A potential catastrophe for area cupcake connoisseurs was narrowly averted last week when Magnolia Bakery in Greenwich Village (best known for fueling the sugary cravings of characters on HBO’s Sex and the City) abruptly began baking again—less than 24 hours after city health inspectors shuttered the place.
“We were all pleasantly surprised,” said Magnolia publicist Phillip Baltz about the bakery’s remarkably rapid reopening.
Meanwhile, across the East River, another beloved pastry hub marked its 60th straight dark day under a seemingly never-ending Health Department-ordered shutdown with yet more bad news: another failed inspection, possibly its last.
“C’est fini! Finito!” said Rosana Rosa, owner of Delices de Paris in Park Slope, whose chocolate ganache cake is a neighborhood favorite. “This was my last chance.”
Aside from the usual stocks of sugar, flour and yeast, the Manhattan and Brooklyn bakeries have much in common: fruit flies and evidence of mice, for instance, according to inspection reports. Both venues also experienced a recent shake-up in ownership.
The fundamental difference, at least in dealing with the Health Department, is tact.
With the help of a slick public-relations adviser, the famed Bleecker Street bakery issued a carefully crafted and conciliatory response to its unexpected closure at the hands of the city’s food-safety hawks on July 11: “We take the health, welfare and safety of customers VERY seriously,” according to a statement from the Magnolia Bakery publicist, Mr. Baltz, “and have taken immediate steps to cure each of these violations by approximately 7 p.m. tonight.”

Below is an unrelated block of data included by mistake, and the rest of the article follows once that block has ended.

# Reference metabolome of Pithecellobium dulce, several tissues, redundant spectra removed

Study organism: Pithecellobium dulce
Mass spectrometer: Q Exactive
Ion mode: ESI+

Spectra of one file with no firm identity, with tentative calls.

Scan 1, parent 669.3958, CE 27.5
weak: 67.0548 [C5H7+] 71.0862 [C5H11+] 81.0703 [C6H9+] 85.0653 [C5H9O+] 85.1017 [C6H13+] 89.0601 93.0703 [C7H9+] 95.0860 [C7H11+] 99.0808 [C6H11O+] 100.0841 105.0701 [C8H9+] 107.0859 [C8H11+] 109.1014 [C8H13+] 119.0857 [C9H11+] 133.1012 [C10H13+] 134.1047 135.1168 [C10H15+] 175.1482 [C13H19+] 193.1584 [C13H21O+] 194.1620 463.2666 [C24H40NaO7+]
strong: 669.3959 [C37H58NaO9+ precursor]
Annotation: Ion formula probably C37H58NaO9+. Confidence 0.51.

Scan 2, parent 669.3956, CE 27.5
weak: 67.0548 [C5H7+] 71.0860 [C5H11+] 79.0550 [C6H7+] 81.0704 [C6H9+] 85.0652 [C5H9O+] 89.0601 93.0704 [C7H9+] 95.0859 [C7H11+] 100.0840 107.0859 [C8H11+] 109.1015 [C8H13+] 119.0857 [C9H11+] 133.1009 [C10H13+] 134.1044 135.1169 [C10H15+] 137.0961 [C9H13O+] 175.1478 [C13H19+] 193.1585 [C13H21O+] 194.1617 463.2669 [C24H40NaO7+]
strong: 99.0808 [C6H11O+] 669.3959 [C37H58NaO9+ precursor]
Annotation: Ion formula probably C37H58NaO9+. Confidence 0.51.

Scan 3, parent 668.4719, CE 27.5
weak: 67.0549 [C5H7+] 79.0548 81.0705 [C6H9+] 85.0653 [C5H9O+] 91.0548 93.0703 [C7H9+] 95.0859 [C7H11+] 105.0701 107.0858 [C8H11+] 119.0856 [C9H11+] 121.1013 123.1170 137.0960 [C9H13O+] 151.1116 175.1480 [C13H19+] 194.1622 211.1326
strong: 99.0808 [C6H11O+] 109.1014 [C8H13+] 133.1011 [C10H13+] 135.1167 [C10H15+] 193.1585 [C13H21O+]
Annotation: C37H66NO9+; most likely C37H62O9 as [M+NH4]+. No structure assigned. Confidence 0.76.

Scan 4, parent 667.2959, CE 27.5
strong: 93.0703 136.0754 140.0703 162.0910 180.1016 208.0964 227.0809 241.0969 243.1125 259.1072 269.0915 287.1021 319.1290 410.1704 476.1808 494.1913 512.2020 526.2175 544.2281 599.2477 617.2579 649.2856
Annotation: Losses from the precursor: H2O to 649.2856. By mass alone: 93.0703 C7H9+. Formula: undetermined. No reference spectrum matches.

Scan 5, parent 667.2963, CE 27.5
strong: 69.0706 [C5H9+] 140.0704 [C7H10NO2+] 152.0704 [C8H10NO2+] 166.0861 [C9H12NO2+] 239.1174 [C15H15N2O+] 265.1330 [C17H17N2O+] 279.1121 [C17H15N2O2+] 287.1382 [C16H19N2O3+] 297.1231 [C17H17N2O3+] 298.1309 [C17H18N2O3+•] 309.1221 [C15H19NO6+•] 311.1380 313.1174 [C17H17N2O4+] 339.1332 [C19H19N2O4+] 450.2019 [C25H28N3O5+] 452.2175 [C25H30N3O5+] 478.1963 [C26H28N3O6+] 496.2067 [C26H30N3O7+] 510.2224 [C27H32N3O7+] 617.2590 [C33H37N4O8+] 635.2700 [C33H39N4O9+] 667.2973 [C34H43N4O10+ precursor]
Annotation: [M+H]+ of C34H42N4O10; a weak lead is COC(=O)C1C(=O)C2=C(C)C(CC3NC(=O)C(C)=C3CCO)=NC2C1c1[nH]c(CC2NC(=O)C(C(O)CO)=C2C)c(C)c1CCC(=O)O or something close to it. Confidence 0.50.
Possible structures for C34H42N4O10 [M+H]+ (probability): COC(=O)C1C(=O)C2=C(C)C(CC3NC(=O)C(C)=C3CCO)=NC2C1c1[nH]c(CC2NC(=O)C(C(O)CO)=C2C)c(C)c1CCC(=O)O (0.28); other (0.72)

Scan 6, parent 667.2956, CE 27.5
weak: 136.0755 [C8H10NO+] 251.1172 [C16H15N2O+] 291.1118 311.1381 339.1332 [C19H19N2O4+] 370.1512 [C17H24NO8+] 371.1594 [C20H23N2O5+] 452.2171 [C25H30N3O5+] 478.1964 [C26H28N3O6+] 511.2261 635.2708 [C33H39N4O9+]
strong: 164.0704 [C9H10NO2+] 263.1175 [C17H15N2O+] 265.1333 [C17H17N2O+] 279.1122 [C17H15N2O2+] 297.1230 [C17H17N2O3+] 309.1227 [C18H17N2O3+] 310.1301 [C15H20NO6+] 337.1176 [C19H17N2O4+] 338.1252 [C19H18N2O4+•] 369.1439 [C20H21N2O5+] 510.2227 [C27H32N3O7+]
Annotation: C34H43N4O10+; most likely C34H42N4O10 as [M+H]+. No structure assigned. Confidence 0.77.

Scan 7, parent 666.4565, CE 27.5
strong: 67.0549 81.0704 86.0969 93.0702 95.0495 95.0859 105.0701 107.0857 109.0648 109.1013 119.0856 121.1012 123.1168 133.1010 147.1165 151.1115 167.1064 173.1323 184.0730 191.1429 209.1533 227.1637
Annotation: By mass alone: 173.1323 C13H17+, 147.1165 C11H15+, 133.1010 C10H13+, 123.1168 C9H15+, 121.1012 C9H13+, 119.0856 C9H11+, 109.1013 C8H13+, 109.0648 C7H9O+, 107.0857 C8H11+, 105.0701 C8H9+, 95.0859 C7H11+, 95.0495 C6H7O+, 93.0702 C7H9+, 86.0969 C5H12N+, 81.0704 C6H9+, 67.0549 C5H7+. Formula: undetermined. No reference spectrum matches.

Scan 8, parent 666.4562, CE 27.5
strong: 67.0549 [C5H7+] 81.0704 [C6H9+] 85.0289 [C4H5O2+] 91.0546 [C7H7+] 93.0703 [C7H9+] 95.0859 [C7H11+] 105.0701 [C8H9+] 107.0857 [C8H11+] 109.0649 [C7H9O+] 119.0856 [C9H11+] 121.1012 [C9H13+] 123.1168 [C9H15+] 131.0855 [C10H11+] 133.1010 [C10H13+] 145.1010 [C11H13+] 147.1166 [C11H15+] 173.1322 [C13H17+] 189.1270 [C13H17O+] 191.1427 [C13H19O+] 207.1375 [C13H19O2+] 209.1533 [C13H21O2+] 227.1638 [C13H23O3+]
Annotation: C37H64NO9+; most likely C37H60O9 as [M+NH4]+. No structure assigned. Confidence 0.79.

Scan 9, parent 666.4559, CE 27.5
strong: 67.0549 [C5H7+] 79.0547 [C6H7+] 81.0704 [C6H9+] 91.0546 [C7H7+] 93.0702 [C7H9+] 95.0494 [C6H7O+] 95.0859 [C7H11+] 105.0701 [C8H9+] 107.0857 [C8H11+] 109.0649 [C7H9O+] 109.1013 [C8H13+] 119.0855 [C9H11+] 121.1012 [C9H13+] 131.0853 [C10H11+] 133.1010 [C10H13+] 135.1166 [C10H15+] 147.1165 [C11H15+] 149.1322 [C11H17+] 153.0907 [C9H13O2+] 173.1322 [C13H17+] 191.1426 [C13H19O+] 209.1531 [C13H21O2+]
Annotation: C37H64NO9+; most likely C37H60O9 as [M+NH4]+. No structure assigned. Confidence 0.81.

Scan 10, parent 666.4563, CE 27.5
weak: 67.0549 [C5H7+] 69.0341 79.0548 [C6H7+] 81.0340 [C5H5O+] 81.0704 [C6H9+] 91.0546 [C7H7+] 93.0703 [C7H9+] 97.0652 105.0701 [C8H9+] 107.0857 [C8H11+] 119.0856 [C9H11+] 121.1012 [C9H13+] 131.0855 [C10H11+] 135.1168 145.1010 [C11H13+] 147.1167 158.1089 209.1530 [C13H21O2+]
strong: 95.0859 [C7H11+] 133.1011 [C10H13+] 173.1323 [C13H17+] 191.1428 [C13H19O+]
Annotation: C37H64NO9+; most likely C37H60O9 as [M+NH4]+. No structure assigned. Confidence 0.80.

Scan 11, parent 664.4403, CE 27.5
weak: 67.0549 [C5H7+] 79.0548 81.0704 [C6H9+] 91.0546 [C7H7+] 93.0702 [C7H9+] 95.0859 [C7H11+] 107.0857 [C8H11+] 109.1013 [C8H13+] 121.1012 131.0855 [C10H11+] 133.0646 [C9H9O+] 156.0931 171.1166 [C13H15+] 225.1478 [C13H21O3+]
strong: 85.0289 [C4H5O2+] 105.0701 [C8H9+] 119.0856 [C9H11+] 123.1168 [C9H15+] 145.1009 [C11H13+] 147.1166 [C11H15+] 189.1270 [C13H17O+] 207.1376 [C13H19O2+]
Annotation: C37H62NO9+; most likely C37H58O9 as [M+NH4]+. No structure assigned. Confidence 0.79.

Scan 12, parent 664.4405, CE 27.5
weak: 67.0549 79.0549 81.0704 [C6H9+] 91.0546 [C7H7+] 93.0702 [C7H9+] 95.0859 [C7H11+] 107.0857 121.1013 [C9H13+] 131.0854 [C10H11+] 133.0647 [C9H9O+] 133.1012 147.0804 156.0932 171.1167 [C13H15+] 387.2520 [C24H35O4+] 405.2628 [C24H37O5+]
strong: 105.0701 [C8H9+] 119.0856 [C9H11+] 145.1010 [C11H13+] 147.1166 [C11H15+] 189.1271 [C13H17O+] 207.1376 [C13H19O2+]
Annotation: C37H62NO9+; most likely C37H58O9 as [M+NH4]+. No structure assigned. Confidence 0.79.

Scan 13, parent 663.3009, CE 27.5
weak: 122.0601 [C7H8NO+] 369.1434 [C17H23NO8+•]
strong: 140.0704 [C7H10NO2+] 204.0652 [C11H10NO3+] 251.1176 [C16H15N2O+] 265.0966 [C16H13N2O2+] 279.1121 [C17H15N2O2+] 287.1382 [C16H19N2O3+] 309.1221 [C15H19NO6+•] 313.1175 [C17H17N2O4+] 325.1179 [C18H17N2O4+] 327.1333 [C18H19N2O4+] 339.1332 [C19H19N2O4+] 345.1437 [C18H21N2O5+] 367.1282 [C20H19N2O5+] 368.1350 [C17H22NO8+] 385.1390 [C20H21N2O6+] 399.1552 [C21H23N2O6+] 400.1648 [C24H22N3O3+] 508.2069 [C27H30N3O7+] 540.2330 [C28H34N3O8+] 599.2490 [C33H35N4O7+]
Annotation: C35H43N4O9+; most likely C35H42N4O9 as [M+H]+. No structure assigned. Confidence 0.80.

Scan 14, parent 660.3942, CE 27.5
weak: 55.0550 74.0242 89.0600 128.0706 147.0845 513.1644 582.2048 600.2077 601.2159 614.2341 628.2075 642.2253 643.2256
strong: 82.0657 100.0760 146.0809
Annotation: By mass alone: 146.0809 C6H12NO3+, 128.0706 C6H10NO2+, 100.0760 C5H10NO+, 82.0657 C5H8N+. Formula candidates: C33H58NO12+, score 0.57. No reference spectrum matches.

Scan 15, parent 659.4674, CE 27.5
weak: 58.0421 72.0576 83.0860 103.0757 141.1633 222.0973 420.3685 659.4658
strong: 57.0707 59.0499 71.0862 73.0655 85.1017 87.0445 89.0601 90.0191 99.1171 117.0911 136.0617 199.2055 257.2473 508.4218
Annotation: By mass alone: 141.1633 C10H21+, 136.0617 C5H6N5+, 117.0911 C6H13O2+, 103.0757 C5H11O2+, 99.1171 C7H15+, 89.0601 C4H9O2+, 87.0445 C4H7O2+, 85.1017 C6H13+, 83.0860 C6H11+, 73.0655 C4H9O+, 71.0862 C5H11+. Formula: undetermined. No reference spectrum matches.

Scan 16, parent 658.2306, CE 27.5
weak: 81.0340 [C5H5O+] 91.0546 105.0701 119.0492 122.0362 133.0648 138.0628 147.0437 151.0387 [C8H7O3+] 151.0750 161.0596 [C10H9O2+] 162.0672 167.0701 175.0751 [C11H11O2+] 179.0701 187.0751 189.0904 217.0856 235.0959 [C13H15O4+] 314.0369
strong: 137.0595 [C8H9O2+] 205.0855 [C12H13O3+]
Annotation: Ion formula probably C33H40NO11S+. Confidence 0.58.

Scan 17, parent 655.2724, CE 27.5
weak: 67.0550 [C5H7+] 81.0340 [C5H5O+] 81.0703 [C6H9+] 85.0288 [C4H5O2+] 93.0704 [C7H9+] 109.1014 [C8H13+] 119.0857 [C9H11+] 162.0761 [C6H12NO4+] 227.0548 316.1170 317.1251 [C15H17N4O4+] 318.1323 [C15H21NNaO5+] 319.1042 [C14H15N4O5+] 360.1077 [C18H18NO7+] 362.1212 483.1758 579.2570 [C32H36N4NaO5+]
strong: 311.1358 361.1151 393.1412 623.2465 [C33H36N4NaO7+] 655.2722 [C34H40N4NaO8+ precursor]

Fiery Brooklyn baker Ms. Rosa, on the other hand—perhaps underscoring the true sentiments of inspector-rattled restaurateurs citywide—has employed a bit more vitriol. Frustrated by the bureaucratic rigmarole, she has complained about her ongoing predicament to reporters and posted defiant fliers in her shuttered store’s windows: “CALL 311 TO COMPLAIN ABOUT THE HEALTH DEPT. HARASSING THIS ESTABLISHMENT.”
Ms. Rosa, 46, thinks she’s been treated more harshly since she first spoke out against the Health Department, when she told the Daily News back in March, “Why can’t they get themselves together and figure out what they are doing?”
Her 4,000-square-foot bakery on Ninth Street was initially shuttered after the basement flooded in February. It reopened two weeks later, only to be closed again, after the Daily News article, on May 14. The business has remained shuttered ever since, with inspectors citing conditions conducive to vermin, as well as plumbing, lighting and ventilation issues.
“They’ve been to my place 15 times,” Ms. Rosa told The Observer. “Every time they come, they find something else.”
Indeed, Magnolia has had a far easier time with inspectors. “It was very easy,” said Mr. Baltz. “Call a plumber, have a sink put in, fix a broken handle on a cabinet, put a cover on the light where it’s missing—that’s about it.” The whole thing took a matter of hours.
“The path of least resistance is a smart one to take,” Mr. Baltz added. “The ownership took it very seriously and said, ‘We’re gonna take care of this right away.’”